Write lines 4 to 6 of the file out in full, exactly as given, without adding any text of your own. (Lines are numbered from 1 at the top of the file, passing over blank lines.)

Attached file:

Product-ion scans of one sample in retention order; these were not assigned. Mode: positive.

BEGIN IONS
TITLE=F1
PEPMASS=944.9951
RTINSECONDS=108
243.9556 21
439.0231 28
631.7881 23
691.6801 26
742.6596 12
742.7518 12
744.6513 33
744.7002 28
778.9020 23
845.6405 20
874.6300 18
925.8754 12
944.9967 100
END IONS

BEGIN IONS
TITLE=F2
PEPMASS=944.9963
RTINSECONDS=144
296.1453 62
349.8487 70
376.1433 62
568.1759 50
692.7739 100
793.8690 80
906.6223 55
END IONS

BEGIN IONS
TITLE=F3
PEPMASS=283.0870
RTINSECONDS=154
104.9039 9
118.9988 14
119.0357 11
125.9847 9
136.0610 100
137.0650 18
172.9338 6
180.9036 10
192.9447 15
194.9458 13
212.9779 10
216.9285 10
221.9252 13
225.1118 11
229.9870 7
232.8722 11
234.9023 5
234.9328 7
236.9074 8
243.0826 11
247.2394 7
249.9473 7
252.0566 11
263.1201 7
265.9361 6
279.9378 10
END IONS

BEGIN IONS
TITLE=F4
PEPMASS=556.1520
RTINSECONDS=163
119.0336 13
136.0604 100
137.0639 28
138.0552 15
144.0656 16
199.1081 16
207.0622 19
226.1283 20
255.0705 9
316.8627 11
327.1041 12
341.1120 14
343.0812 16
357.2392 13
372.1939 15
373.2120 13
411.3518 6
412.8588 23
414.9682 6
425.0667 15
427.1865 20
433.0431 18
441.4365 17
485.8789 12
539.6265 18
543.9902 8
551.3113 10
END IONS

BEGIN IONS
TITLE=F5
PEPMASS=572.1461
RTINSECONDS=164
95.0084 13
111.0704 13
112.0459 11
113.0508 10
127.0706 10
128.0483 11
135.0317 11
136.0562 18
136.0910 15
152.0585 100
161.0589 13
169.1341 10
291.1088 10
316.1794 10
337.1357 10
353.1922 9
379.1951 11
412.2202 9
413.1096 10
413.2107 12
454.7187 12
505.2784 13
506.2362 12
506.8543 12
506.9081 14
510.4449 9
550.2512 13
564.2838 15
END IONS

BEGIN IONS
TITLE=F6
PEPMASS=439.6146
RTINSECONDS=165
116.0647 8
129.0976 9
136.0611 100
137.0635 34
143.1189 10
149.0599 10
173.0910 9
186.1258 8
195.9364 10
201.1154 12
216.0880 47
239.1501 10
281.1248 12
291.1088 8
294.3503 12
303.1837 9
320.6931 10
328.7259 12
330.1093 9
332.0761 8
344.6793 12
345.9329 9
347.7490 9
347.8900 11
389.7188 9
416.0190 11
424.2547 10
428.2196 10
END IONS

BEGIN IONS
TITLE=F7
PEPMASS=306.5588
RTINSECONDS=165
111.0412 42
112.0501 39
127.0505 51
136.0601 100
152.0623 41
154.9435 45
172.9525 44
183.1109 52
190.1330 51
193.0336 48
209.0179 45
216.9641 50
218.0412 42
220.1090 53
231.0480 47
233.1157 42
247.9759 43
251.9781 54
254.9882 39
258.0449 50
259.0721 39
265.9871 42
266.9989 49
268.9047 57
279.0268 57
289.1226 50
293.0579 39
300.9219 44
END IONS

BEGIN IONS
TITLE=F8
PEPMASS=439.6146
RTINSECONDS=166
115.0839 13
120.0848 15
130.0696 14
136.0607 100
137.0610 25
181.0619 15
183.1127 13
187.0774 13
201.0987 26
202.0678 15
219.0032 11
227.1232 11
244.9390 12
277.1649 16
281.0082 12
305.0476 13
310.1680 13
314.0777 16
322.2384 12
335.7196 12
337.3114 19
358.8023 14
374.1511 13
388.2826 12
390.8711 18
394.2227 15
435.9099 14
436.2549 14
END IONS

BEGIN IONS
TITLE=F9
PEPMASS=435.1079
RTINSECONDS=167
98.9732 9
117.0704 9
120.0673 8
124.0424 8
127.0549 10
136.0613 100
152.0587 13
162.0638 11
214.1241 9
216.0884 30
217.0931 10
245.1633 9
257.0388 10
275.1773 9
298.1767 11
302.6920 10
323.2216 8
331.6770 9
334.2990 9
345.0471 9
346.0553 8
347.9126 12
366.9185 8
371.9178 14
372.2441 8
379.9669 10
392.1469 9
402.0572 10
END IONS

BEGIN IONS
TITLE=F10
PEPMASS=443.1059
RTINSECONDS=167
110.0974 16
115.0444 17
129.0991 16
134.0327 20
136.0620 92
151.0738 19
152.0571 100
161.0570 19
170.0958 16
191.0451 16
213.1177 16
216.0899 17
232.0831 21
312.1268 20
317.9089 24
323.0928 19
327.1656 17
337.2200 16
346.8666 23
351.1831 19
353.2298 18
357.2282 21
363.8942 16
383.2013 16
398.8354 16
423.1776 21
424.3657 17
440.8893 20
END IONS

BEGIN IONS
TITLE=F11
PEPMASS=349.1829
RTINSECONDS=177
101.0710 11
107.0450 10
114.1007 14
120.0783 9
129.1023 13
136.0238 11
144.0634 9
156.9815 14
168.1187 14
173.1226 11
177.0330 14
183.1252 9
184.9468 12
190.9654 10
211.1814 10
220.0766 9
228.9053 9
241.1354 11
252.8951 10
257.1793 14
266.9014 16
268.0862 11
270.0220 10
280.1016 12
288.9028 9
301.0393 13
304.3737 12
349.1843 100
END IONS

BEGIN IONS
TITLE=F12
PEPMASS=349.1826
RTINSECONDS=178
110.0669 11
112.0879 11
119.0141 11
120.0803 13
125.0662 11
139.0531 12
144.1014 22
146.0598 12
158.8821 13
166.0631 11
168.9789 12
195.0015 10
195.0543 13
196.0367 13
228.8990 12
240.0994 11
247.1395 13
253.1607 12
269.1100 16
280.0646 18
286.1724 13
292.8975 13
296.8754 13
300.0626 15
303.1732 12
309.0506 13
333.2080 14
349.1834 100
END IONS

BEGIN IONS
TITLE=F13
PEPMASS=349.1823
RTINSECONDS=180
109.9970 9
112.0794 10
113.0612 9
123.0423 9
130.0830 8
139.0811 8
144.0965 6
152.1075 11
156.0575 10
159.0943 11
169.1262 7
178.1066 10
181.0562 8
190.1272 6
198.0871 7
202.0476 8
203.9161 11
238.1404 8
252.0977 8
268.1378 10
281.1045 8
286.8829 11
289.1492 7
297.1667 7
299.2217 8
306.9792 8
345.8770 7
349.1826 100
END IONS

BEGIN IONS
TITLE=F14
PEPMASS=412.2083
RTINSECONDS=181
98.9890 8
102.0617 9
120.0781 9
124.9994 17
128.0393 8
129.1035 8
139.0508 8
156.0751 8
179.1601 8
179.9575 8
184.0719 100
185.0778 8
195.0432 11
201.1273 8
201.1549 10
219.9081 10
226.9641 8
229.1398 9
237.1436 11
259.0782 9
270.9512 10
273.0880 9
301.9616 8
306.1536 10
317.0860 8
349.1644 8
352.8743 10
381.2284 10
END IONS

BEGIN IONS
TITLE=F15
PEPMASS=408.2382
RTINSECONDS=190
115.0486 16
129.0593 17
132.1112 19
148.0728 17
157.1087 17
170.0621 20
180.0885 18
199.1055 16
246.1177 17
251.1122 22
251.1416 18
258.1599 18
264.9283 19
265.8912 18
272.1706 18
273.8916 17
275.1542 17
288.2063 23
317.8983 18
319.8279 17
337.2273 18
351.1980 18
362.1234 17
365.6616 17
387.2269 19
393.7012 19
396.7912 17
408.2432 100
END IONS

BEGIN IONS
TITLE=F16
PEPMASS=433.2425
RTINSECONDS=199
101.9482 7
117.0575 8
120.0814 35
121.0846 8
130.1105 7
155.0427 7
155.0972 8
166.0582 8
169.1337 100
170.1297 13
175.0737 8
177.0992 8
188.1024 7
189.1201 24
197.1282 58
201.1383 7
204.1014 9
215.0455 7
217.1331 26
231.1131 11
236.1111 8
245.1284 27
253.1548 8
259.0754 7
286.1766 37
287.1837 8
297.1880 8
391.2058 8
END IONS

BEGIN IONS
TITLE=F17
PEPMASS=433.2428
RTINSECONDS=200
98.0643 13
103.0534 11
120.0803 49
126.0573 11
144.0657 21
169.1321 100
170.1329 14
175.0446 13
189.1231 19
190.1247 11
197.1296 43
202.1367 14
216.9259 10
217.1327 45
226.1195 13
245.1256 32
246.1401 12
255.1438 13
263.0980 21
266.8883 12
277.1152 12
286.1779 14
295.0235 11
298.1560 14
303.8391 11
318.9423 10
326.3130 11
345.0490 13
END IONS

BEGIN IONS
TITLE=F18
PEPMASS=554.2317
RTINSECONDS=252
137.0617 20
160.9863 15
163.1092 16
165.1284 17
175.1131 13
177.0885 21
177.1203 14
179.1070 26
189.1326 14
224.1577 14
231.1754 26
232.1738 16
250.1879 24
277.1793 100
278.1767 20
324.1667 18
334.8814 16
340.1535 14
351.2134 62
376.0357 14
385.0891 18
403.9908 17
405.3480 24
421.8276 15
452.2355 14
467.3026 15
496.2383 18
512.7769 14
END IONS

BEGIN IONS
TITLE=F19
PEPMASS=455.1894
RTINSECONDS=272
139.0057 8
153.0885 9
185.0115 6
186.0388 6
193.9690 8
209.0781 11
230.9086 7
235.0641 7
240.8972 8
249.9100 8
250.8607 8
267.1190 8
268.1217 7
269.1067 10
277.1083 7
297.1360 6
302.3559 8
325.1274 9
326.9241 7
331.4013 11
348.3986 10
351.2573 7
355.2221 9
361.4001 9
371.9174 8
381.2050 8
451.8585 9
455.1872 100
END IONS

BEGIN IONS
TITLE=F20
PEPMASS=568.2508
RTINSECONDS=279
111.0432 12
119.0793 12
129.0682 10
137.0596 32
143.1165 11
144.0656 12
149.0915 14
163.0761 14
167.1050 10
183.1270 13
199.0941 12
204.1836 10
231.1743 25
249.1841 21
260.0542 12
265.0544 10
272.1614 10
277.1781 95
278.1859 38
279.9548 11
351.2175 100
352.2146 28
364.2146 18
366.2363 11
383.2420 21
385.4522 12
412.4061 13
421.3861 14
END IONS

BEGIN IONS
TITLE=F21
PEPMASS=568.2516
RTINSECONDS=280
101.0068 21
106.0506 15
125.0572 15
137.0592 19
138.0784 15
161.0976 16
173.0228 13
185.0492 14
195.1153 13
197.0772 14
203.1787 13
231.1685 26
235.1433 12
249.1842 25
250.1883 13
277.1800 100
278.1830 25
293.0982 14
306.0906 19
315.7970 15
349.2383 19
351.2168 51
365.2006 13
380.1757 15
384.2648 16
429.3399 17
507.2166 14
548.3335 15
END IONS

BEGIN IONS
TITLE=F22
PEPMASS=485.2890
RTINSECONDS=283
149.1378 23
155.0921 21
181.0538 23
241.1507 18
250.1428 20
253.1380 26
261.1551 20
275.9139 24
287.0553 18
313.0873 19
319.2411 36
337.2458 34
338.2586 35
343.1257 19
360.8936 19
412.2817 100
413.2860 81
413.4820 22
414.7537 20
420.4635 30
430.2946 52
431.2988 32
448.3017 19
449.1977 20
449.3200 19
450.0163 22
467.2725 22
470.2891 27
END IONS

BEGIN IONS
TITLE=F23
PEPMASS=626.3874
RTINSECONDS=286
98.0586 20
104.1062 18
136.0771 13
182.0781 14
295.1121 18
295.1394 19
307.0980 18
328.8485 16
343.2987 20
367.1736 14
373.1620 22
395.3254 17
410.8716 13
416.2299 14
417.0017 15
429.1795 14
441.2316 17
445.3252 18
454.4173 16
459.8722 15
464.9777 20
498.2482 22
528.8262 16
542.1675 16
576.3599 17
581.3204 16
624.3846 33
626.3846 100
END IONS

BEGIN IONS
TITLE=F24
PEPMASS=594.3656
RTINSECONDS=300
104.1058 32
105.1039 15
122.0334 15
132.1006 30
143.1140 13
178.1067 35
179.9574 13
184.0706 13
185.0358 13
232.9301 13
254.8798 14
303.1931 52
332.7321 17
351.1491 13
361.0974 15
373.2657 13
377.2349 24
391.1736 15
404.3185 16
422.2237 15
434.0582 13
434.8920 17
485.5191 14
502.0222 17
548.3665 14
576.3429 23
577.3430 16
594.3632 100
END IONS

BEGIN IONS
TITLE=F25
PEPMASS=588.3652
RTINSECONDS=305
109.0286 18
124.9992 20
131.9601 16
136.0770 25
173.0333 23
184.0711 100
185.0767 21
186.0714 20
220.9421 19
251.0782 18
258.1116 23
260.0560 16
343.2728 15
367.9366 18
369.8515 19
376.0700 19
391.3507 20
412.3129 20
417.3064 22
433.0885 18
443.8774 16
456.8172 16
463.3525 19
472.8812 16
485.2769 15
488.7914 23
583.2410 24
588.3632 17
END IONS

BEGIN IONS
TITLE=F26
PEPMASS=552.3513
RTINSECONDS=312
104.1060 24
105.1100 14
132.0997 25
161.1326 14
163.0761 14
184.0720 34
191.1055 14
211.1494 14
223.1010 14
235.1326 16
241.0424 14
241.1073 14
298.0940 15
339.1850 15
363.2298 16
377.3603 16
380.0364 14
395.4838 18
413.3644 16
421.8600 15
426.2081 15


PEPMASS=944.9951
RTINSECONDS=108
243.9556 21